What Happens During Ventricular Systole?
Ventricular systole describes the action in which the left lower chamber or ventricle of the heart contracts and pushes blood through the body during the cardiac cycle, according to WebMD. The systolic phase is countered by the diastolic phase, which occurs when the ventricle relaxes and fills with blood.
The heart consists of two upper chambers, or atria, and two lower chambers called ventricles, explains Johns Hopkins Medicine Health Library. Blood flowing in and out of the chambers is regulated by four cardiac valves. The right ventricle is responsible for pumping deoxygenated blood from the right atrium to the lungs where the blood is oxygenated. From the lungs, the blood flows into the left atrium, and then to the left ventricle, which sends oxygenated blood through the arteries to nourish the body.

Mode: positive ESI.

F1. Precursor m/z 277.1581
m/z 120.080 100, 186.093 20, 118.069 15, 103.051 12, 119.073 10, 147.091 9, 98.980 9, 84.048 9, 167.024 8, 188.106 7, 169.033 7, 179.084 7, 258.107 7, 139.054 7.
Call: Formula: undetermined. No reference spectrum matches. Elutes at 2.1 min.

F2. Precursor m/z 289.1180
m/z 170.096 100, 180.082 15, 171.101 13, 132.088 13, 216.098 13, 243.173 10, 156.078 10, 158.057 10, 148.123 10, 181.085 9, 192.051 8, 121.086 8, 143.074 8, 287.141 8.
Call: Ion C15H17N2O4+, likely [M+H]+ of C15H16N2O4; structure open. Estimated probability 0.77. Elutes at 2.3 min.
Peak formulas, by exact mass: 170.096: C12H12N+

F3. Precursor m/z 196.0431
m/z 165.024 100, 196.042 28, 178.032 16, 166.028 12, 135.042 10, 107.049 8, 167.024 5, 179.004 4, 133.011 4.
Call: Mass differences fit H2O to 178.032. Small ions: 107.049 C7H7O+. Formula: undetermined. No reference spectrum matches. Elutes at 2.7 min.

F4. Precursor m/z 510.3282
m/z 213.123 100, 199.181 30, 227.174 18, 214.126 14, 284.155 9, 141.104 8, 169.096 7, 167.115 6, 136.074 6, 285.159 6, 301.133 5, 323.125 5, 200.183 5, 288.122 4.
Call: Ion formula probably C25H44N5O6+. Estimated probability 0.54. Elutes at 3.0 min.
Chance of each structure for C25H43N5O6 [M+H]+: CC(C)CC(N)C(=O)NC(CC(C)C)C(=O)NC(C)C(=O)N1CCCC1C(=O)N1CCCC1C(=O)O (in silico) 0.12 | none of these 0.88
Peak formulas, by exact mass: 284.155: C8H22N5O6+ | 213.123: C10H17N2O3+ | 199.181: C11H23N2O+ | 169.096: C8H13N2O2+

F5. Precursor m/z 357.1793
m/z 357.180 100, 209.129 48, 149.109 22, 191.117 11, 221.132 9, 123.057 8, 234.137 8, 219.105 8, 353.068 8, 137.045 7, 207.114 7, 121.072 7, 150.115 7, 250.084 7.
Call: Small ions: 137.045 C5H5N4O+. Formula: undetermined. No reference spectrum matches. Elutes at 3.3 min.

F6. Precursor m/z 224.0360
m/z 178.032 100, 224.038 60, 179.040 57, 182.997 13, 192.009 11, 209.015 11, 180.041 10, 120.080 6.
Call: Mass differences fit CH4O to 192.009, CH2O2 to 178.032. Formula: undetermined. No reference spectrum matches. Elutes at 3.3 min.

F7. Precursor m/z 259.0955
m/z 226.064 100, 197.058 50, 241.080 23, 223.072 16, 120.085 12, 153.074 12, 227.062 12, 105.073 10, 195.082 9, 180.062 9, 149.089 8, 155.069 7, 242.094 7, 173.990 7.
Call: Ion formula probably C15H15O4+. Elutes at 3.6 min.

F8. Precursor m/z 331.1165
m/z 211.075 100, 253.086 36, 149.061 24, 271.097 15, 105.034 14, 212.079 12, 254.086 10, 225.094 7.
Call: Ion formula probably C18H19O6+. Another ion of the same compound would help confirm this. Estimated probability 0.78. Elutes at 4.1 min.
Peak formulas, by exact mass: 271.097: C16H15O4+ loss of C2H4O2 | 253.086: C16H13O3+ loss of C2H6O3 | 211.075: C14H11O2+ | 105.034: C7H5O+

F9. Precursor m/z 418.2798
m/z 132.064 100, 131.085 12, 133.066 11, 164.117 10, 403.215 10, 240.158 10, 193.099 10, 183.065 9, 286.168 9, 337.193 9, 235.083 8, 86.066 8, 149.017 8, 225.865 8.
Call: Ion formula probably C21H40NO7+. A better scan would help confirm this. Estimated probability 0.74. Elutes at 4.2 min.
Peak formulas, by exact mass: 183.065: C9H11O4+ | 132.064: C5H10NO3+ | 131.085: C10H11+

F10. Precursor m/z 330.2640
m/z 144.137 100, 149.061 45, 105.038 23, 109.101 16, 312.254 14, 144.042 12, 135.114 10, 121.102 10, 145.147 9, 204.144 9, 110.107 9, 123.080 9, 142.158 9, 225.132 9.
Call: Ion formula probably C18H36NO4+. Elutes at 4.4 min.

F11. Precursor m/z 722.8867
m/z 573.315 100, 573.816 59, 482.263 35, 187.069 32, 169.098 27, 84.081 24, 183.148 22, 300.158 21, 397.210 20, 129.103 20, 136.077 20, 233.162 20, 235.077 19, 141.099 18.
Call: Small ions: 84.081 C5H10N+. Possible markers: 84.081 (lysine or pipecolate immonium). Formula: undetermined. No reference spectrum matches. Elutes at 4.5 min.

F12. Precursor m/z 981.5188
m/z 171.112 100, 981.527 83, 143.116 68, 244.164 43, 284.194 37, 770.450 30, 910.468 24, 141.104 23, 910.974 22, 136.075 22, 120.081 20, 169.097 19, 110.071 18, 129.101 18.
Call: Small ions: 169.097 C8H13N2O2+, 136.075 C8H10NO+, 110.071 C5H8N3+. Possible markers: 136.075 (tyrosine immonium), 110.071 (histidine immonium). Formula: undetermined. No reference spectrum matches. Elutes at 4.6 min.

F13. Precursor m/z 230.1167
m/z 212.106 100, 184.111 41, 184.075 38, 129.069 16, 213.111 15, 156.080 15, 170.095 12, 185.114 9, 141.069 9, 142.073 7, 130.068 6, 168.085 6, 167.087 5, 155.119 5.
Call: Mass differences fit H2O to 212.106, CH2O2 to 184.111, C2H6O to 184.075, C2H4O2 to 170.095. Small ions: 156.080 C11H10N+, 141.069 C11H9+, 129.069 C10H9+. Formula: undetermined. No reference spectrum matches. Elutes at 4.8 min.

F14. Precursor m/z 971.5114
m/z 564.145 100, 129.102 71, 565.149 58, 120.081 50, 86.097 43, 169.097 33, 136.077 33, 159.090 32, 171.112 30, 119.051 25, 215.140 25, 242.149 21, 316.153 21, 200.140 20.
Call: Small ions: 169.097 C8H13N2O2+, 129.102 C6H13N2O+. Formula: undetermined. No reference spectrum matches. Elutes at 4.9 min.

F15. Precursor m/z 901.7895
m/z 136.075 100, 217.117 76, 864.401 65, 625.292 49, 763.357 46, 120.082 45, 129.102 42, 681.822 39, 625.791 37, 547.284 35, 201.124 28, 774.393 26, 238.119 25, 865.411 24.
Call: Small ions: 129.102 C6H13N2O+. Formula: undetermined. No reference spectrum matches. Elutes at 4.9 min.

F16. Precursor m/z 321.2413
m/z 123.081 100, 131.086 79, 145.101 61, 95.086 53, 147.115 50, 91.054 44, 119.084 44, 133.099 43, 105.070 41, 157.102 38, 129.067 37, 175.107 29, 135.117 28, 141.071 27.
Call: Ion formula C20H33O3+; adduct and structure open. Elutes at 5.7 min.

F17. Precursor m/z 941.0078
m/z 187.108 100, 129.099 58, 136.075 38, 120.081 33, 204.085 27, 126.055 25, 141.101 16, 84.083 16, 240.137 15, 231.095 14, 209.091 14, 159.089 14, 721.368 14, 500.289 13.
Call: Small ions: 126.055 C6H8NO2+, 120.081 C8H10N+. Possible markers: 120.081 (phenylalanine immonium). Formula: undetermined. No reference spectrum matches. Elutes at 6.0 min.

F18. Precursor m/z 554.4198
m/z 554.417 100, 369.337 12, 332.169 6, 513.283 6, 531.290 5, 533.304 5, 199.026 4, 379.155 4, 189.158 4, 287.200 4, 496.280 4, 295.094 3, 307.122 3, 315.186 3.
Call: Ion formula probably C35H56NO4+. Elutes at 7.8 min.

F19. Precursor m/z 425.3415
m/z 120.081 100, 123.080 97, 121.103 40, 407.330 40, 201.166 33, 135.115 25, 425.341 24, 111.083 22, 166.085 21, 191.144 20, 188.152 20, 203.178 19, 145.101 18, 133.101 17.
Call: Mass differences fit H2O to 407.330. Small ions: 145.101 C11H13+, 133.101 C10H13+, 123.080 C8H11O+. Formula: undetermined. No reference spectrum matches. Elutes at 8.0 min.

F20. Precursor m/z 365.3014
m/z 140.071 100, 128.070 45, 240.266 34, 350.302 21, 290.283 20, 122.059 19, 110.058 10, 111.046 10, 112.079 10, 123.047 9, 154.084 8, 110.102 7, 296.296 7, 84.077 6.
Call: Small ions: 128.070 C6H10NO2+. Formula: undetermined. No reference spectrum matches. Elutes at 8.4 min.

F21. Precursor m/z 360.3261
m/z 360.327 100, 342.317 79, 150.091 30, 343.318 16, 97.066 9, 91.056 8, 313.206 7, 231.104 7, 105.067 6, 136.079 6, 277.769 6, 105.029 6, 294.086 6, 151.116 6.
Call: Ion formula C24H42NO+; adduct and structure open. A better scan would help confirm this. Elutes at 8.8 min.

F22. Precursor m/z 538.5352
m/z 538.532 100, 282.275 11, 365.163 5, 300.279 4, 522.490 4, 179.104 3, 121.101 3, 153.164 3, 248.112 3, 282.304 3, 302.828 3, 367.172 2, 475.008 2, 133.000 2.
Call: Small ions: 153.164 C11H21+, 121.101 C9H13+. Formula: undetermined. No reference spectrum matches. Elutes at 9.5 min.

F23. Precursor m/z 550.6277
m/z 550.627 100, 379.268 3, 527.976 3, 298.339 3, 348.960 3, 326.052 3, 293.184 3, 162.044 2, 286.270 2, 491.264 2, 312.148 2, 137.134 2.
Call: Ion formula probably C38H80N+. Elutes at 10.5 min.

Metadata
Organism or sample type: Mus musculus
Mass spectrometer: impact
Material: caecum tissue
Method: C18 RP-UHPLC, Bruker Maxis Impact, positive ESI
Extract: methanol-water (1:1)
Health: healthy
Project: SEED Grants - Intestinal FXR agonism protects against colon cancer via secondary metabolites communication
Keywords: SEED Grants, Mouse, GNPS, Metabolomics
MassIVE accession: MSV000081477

The word systole, which has been used since the 1500s to describe the mechanics of the heart, is derived from a Greek word meaning "contraction," according to MedicineNet. Blood pressure readings indicate systolic pressure as the top number and diastolic pressure as the bottom number. Normal systolic pressure is below 120, according to WebMD; a reading higher than 140 is considered hypertension. Normal diastolic pressure is between 80 and 90.